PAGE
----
Typically RVX (small cap forward vol) maintains a slight premium to VIX. As macro vol peaked in mid-March, the RVX closed at a slight discount to VIX. That’s unusual, but not unprecedented. More recently (4/17/2020), RVX closed at a historic premium to the VIX Index (+14.61). Since that point, the relative forward volatility premium in small caps has diminished relative to SPX®, but remains fairly wide (+9.04 on 5/1/2020). Keep in mind, RVX and VIX are both Indexes and are not tradable.

Source: Cboe Exchange

To take a deeper dive into the VIX index, explore the latest paper published by the CFA Institute, and co-authored by Cboe’s Matt Moran. The analysis also covers the associated futures and options, global volatility measures, economic underpinnings, portfolio management tools, and much more. It warrants attention whether you’re a professional volatility trader or you manage your own retirement portfolio and would like a more thorough understanding of the benchmark for equity volatility and the related, tradable products.

Source: Cboe Futures Exchange®

The chart above shows the VIX Index plotted against the September/October/November VIX futures butterfly. For those unfamiliar with a futures butterfly, they can move very differently than an options butterfly executed with a single expiry. In this example, the red line illustrates a hypothetical position that was long one September and November VIX future versus short two of the October VIX futures.

The October VIX futures contract incorporates the broad market’s expectation for potential US Election volatility because it’s a 30-day FORWARD look at volatility that expires in the middle of October. The election date is November 3, 2020.

The blue line plots the VIX Index. Both series begin on December 9, 2019, which is when longer-dated VIX futures were listed on Cboe Futures Exchange (CFE®). One way to potentially synthesize the data: as the broad market (S&P 500) moved higher in early 2020, the degree of idiosyncratic risk associated with the general election expanded. In short, the October VIX futures held value relative to the expiries just before and after. Ergo, the butterfly widened.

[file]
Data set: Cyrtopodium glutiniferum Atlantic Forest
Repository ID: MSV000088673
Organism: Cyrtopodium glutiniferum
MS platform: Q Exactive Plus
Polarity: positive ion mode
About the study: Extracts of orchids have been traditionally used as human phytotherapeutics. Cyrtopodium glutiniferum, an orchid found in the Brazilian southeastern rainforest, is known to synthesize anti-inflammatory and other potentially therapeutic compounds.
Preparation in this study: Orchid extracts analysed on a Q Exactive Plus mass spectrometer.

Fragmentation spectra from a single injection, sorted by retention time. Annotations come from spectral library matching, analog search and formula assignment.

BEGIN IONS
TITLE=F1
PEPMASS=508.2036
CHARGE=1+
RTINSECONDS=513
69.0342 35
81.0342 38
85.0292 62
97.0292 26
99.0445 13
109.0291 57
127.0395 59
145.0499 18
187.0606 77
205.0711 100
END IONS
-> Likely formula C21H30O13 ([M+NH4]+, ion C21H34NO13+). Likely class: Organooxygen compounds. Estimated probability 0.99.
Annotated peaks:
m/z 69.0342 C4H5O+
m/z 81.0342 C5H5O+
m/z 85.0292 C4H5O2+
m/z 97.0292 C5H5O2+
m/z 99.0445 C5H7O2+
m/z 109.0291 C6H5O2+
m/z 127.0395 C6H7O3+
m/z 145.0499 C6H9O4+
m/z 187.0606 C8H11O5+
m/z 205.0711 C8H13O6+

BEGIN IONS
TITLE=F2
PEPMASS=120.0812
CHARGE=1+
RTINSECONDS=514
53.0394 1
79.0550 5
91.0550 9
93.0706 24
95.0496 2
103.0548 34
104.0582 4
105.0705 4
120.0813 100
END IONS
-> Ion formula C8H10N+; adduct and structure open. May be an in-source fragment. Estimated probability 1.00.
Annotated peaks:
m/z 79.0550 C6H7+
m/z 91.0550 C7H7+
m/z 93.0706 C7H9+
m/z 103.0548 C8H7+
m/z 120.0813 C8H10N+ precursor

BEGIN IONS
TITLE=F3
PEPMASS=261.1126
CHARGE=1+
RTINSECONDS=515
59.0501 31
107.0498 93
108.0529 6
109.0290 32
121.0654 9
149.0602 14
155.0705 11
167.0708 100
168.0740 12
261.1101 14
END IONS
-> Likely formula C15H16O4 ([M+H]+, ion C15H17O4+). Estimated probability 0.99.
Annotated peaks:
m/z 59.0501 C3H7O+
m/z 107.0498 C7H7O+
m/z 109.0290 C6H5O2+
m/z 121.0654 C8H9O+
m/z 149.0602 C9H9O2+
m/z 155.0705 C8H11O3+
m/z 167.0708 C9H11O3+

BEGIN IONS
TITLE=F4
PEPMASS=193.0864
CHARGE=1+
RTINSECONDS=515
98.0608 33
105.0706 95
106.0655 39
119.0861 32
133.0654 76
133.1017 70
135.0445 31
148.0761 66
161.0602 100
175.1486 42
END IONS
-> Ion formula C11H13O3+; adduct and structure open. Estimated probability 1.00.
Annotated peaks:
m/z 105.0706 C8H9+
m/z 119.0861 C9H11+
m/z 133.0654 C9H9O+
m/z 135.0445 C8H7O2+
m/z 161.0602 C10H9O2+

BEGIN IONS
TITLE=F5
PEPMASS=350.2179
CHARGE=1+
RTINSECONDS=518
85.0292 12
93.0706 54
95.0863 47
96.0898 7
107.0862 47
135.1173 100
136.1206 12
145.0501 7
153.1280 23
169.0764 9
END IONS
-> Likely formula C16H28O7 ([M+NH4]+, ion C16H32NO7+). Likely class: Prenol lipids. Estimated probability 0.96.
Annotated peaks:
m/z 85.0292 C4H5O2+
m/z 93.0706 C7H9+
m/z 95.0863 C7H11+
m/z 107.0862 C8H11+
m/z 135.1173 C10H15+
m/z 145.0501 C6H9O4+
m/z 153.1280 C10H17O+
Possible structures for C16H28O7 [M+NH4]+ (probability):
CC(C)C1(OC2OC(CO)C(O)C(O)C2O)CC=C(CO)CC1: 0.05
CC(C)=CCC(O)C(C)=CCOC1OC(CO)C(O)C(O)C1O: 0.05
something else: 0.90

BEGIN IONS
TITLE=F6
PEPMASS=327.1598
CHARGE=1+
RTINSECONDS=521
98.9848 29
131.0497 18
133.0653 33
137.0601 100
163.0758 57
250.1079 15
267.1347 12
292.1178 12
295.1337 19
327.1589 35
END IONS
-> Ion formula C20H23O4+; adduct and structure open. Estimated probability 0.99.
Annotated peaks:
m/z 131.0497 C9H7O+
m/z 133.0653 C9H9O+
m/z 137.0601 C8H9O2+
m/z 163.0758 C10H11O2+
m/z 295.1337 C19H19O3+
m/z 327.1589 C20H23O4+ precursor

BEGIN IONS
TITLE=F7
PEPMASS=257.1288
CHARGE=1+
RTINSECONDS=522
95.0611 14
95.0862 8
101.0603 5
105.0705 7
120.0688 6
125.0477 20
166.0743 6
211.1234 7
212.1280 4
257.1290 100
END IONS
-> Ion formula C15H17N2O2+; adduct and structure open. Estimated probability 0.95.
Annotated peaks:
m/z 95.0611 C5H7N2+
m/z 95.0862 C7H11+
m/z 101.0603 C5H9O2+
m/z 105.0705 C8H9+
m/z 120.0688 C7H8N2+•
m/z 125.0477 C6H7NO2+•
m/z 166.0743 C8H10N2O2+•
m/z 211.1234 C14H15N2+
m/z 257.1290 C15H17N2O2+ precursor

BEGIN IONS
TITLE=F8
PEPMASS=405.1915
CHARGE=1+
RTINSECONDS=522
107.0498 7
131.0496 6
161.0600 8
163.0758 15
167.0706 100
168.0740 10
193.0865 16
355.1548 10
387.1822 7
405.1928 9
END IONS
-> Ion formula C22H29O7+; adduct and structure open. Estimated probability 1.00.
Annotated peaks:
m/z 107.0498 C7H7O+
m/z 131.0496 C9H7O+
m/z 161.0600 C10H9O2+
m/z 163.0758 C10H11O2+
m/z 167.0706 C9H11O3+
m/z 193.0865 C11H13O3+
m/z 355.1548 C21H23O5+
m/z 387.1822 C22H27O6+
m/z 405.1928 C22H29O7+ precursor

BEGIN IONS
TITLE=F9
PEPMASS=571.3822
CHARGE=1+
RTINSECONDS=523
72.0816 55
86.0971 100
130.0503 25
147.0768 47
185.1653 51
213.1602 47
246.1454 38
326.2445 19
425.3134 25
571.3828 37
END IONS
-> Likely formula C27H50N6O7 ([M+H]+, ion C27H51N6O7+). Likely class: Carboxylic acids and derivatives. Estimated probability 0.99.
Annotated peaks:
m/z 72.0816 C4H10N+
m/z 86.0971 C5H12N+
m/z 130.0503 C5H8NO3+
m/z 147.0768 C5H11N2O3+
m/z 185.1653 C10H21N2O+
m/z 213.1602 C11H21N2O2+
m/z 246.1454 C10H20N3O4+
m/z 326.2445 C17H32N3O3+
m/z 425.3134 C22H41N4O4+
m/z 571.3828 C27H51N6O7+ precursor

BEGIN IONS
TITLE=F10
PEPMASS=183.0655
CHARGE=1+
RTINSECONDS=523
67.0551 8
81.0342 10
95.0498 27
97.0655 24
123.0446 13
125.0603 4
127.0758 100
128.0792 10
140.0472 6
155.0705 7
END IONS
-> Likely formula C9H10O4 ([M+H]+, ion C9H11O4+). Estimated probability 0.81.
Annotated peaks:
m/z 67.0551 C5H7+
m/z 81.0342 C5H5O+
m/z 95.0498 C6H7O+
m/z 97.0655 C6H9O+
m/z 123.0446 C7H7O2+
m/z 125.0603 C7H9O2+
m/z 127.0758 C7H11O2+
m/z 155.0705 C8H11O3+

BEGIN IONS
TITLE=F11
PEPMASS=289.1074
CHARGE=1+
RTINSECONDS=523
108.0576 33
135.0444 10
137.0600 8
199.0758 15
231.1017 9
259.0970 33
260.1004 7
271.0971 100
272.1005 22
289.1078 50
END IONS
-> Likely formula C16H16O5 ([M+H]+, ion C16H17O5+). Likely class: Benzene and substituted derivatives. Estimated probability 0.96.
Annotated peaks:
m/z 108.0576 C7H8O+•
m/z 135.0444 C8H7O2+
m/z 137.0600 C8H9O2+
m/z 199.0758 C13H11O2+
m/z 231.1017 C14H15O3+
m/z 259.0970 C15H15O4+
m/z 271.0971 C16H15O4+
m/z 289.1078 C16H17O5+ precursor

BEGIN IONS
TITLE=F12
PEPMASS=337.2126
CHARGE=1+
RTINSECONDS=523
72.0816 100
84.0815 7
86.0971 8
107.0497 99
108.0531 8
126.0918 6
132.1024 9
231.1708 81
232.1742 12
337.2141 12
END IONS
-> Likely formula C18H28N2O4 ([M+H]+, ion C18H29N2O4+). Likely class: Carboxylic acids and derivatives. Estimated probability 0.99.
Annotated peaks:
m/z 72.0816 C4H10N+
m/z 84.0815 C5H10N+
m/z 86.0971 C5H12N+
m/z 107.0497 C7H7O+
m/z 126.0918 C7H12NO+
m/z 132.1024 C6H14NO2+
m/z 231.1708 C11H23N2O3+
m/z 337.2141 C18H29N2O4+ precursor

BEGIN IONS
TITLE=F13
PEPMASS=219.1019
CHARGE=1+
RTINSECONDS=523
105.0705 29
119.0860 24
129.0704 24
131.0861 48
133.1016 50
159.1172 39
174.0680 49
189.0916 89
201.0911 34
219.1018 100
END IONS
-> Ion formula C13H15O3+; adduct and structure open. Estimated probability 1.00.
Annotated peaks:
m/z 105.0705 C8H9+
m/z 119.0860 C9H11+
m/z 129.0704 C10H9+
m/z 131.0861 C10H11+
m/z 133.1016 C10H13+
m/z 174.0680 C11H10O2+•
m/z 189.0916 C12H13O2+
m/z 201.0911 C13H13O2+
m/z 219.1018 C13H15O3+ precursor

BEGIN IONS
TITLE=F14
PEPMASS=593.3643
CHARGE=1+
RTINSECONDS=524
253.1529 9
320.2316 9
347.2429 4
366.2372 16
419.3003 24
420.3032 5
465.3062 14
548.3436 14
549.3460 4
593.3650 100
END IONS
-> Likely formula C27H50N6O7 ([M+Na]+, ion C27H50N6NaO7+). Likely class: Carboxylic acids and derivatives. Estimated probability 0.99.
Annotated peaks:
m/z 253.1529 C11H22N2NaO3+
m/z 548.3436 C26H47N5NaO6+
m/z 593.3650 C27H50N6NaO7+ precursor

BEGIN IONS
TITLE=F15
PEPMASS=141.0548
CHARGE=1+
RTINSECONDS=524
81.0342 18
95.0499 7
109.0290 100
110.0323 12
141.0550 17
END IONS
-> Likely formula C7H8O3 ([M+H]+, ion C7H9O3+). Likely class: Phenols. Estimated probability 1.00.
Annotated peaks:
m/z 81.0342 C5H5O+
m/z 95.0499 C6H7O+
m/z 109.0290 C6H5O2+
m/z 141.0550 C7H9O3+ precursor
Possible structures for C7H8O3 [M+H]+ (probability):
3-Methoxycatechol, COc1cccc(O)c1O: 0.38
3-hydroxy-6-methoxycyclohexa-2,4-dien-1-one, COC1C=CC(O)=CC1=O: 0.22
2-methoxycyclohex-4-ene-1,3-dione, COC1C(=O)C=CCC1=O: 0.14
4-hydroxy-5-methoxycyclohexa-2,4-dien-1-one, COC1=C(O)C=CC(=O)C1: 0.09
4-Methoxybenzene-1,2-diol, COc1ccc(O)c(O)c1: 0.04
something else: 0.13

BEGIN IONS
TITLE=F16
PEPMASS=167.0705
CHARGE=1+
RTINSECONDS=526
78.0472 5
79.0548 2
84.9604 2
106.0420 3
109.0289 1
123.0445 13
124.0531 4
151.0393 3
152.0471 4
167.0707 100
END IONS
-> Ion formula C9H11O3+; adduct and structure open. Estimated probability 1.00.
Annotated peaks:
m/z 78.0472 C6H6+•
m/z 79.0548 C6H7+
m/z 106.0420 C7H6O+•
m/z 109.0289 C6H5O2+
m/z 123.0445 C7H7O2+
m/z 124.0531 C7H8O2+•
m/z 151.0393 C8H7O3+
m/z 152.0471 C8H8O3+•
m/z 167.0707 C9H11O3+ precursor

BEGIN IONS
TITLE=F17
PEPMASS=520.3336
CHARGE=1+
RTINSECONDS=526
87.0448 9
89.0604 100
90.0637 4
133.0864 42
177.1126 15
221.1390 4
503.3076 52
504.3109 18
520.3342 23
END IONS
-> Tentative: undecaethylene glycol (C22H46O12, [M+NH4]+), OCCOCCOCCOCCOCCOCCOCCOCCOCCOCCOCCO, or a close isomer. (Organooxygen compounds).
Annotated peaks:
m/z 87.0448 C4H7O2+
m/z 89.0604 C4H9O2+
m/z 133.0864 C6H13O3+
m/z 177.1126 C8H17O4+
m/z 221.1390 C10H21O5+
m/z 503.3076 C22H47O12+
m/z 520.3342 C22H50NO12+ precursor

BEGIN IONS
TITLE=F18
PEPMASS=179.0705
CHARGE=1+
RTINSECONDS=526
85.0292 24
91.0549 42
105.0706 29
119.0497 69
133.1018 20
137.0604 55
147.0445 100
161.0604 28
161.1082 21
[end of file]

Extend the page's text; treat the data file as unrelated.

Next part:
The VIX fly settled at -5.35 on February 26 (Sept = 19.225; Oct = 22.2; Nov = 19.825; VIX Index = 27.56). In late February, concern over the potential impact of COVID-19 spread and by early March risk was being repriced across asset classes.

At the same time, and until early April, the perceived risk associated with the Election became an afterthought. The same futures fly moved in to -0.625. On a closing basis the spread narrowed by 4.725 or $4,725.00/hypothetical futures fly.

As equity markets found some footing and volatility abated, the VIX futures are once again pricing in more potential US Election risk. This may be a relationship worth watching as we move into summer with party conventions and an emphasis on the general election.

With all of the talk of uncertainty, today’s blog would certainly be incomplete without wishing my amazing Mom a very happy birthday (5/4). It’s obvious that you can’t choose your family, but in my case, it would be impossible to do better. My mom is an incredible woman and it’s no stretch to say I owe her everything. I’m profoundly grateful and I love you.

She would check my writing for spelling, grammar, and content when I was in grade school and she continues to do it to this day. Thanks for reading!